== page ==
In these weeks in the calendar when, historically our personal and national troubles increase we work fervently to restoring and renewing the world as it was in “kedem.” We are on the path towards Redemption. This path is not straight. It is not on an incline that ascends and ascends until it reaches its summit, rather, the path towards Redemption winds around hills. There are deep valleys and staggering peaks. Standing on one peak the next one seems so close and yet to move further along the path, in order to ascend the next peak, one must first descend to the valley. Like a hiker on a mountain path so to the process of Tshuva - of returning to G-d: “yeridah l’ma’an aliya” - descension for the sake of ascension. Sometimes, in order to reach spiritual heights one must first plummet to spiritual lows.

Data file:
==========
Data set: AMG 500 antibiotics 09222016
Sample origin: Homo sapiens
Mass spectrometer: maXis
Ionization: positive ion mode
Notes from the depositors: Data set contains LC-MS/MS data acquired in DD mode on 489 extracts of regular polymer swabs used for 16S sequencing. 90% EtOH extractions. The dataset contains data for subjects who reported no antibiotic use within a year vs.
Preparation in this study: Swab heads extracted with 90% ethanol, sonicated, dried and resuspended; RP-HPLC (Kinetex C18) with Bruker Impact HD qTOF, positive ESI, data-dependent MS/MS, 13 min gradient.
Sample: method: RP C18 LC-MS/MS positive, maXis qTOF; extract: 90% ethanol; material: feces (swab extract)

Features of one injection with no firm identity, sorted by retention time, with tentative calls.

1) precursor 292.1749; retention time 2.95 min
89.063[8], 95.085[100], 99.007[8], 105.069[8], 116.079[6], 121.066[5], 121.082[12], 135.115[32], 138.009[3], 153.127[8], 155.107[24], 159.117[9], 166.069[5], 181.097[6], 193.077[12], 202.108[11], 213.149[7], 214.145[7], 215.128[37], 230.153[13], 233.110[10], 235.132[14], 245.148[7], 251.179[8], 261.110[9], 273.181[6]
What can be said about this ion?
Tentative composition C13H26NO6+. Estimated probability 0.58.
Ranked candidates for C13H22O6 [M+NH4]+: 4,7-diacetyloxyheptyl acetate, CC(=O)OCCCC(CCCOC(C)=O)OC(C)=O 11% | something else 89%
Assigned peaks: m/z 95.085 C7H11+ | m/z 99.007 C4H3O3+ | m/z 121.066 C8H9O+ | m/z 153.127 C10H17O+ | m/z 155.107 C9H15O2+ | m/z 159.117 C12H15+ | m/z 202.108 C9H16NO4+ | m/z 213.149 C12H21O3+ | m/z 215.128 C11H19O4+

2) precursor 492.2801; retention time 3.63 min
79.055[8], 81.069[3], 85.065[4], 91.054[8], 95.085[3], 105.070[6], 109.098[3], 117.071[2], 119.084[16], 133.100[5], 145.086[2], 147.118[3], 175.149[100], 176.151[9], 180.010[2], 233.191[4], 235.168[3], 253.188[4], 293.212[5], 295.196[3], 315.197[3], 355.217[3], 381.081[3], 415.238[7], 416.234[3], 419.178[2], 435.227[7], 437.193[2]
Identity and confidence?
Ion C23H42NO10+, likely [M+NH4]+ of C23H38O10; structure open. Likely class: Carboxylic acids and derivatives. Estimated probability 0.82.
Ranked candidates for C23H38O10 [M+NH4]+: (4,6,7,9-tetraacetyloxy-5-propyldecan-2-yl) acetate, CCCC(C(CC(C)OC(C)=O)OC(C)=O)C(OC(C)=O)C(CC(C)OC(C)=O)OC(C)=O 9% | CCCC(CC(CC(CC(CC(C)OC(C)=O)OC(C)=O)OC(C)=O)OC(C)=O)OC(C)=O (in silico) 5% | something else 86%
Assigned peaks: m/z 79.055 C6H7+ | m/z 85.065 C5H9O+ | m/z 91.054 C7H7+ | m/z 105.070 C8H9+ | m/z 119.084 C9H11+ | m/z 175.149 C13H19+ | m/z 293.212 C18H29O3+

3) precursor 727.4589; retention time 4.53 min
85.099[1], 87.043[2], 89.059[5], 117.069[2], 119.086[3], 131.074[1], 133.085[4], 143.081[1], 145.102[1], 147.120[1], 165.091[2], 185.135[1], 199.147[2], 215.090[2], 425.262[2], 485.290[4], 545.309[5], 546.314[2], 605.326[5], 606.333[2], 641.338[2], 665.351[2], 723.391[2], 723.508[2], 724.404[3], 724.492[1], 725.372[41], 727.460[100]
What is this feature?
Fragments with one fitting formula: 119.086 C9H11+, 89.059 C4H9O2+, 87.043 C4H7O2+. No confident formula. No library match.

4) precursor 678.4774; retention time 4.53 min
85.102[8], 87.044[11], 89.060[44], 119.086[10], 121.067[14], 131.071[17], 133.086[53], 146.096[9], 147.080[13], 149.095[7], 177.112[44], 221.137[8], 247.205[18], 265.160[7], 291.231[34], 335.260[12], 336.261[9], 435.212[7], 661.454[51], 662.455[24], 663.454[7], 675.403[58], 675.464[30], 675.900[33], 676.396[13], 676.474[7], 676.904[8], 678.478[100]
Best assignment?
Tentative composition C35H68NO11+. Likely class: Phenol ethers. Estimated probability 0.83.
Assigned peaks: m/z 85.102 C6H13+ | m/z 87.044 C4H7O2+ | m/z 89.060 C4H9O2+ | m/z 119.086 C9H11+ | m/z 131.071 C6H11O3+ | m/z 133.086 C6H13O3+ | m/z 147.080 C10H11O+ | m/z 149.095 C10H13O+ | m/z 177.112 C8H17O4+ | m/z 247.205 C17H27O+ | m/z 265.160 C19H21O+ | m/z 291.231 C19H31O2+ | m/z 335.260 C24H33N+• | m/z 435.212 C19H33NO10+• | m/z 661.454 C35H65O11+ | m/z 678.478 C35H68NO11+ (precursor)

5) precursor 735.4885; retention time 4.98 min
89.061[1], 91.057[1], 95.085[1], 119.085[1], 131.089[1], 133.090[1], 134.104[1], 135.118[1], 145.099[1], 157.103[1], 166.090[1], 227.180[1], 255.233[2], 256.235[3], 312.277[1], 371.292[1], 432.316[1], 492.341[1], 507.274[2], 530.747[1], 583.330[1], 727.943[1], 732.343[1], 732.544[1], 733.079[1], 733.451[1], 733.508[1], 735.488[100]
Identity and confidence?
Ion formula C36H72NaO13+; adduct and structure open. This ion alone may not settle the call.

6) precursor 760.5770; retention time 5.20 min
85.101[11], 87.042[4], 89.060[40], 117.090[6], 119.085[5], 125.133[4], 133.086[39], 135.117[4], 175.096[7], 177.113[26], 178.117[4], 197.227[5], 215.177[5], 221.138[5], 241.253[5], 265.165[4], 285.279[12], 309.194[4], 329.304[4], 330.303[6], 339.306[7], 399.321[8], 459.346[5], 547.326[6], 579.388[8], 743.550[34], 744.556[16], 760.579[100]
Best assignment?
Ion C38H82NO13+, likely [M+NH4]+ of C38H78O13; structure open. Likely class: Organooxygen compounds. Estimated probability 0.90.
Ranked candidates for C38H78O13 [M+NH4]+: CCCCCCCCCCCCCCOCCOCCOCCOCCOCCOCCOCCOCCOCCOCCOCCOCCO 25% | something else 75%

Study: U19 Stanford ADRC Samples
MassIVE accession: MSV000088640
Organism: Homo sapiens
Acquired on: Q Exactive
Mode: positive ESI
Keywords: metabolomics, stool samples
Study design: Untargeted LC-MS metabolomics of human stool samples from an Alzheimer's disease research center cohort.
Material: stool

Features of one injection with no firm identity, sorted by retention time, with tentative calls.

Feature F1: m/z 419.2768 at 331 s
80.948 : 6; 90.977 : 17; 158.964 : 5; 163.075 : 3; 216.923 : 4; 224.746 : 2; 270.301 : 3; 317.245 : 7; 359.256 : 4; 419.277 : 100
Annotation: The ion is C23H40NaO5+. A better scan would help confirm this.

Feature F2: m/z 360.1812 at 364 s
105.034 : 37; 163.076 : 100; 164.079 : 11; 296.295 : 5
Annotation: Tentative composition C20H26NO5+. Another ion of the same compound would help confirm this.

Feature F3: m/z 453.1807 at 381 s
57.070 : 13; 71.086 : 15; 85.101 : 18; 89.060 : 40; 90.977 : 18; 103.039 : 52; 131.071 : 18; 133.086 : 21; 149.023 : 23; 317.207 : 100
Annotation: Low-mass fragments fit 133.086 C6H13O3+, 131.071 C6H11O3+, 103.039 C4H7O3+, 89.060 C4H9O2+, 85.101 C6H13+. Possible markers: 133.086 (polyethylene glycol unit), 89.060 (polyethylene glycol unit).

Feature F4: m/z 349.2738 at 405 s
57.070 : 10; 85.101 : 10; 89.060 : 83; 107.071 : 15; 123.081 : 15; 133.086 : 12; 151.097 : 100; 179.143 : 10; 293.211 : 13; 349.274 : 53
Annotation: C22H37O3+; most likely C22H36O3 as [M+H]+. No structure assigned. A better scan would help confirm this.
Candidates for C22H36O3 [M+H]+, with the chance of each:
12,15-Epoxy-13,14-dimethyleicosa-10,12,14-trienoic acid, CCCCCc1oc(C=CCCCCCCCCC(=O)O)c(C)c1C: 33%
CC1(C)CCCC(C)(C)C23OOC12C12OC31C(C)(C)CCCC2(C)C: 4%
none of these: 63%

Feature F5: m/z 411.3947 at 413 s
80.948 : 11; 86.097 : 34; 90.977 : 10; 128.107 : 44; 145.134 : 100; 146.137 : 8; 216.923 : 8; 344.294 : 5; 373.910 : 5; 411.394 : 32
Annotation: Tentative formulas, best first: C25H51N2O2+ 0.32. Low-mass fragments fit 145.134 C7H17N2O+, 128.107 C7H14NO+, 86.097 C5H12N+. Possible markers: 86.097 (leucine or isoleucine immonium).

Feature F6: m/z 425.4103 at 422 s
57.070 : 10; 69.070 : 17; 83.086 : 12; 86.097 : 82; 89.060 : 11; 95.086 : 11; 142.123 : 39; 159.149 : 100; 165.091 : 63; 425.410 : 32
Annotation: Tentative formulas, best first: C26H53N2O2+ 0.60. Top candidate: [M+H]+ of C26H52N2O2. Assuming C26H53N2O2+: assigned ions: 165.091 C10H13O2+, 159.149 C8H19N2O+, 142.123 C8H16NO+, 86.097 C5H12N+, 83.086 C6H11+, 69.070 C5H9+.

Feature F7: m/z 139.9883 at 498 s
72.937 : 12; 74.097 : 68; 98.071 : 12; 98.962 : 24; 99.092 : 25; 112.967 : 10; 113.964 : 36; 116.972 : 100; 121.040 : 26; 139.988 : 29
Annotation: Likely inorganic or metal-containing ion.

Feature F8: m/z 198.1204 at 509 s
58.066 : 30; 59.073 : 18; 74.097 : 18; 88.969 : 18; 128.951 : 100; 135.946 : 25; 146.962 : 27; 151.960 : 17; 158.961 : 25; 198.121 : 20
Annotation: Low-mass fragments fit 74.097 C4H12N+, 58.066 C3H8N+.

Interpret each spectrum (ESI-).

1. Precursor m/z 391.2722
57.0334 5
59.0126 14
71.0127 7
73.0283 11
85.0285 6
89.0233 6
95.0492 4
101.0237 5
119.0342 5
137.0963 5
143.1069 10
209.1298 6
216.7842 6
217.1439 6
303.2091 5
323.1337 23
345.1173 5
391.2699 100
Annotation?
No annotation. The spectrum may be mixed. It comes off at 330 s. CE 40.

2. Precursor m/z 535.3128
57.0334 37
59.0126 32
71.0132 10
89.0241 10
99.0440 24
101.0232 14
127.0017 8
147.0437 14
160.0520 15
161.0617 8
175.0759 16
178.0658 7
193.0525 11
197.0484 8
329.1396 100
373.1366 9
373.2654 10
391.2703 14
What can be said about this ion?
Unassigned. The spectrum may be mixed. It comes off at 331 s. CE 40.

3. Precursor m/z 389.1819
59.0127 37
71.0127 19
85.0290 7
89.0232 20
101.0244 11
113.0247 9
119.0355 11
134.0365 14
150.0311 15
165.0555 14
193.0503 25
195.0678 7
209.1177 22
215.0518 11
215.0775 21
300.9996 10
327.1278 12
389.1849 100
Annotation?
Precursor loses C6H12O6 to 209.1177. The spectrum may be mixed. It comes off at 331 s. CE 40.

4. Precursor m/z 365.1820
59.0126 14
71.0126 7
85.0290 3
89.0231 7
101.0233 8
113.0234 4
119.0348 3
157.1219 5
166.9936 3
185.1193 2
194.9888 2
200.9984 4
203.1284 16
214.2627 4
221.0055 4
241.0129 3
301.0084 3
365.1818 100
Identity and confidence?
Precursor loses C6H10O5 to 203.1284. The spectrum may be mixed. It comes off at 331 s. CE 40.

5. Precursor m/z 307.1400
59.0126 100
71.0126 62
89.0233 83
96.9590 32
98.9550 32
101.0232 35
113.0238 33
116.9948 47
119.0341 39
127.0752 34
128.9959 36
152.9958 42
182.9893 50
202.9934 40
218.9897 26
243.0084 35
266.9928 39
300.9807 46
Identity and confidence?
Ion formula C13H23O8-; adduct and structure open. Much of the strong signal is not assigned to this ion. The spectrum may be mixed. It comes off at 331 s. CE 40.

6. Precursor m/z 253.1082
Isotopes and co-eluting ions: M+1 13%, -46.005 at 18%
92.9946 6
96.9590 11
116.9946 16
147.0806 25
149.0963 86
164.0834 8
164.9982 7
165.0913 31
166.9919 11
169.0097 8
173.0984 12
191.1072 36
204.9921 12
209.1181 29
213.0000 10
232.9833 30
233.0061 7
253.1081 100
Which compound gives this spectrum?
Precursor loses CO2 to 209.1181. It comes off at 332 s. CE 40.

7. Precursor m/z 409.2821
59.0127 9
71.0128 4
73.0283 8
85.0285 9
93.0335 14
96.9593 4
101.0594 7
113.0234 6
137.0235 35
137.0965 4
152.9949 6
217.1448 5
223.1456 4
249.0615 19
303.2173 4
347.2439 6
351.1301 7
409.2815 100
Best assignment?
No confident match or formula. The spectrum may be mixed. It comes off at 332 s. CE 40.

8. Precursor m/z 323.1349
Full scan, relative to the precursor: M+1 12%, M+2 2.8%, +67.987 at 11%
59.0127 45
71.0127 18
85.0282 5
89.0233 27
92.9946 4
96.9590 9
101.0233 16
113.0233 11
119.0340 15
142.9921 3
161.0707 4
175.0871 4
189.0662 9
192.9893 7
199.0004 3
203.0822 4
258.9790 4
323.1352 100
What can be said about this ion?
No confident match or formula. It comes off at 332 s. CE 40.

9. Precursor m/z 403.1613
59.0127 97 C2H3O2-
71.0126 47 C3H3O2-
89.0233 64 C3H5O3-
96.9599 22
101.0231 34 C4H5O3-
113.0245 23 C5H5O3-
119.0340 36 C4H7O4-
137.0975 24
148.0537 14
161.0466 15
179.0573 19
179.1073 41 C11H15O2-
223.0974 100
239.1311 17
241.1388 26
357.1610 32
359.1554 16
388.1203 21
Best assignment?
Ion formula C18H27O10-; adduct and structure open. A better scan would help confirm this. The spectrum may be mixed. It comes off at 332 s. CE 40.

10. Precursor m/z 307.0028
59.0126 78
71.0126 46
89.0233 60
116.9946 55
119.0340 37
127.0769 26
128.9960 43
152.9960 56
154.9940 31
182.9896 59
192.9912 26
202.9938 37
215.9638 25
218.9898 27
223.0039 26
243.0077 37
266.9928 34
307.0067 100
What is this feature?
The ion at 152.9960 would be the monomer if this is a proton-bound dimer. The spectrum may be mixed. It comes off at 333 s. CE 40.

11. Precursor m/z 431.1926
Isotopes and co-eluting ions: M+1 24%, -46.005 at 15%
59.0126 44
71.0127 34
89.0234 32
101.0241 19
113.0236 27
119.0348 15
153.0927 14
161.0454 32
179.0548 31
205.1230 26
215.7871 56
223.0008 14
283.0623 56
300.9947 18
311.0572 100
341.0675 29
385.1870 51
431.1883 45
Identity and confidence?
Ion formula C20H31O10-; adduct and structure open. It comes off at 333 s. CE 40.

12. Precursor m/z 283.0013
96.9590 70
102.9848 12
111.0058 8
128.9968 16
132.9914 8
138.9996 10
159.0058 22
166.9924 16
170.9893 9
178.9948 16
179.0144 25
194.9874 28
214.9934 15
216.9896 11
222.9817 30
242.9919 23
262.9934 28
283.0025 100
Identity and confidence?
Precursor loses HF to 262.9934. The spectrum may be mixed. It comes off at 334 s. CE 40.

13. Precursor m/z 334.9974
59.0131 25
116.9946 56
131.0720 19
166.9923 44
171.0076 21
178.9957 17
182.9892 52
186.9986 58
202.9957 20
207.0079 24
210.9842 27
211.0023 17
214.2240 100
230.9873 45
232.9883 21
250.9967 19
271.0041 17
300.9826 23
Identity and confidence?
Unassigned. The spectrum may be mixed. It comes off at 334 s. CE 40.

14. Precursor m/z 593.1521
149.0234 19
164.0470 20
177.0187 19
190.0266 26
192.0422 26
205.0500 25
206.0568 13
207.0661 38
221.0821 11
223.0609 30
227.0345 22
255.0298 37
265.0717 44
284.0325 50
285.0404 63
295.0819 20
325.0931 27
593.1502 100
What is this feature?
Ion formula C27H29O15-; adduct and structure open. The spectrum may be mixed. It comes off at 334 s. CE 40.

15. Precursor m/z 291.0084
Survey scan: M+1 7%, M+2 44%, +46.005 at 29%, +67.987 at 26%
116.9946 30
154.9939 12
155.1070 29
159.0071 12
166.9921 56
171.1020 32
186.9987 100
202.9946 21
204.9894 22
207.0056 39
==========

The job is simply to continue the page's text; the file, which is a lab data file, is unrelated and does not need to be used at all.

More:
The Torah describes Avraham Avinu when he first sees Mount Moriah: ויישא אברהם את-עיניו וירא את-המקום--מרחוק - “And Abraham lifted up his eyes, and saw the place afar off.” As Abraham would have been walking towards Jerusalem from the south, historians and archeologists locate “afar off” as what we today call “the tayelet,” Armon Hanatziv, the scenic promenade in southern Jerusalem overlooking the City of David and the Old City. Coming from Armon Hanatziv, the approach to Mount Moriah necessitated descending towards the valley that would be home to King David’s Jerusalem before climbing up towards Mount Moriah. “yeridah l’ma’an aliyah” - descending for the sake of ascending. This remained the path by which the people of Israel would approach Mount Moriah for centuries to come. The Jewish People walked in the ways of G-d and from the depths of the valley in the city of David, worshipers ascended to Mount Moriah. With modern archeological findings at the southern wall of Mount Moriah one can still hear echoes of our ancestors climbing the steps towards the Temple Mount with Psalms “A song of Ascents.” Mount Moriah - crowned with the Temple and bejeweled with G-d’s Presence.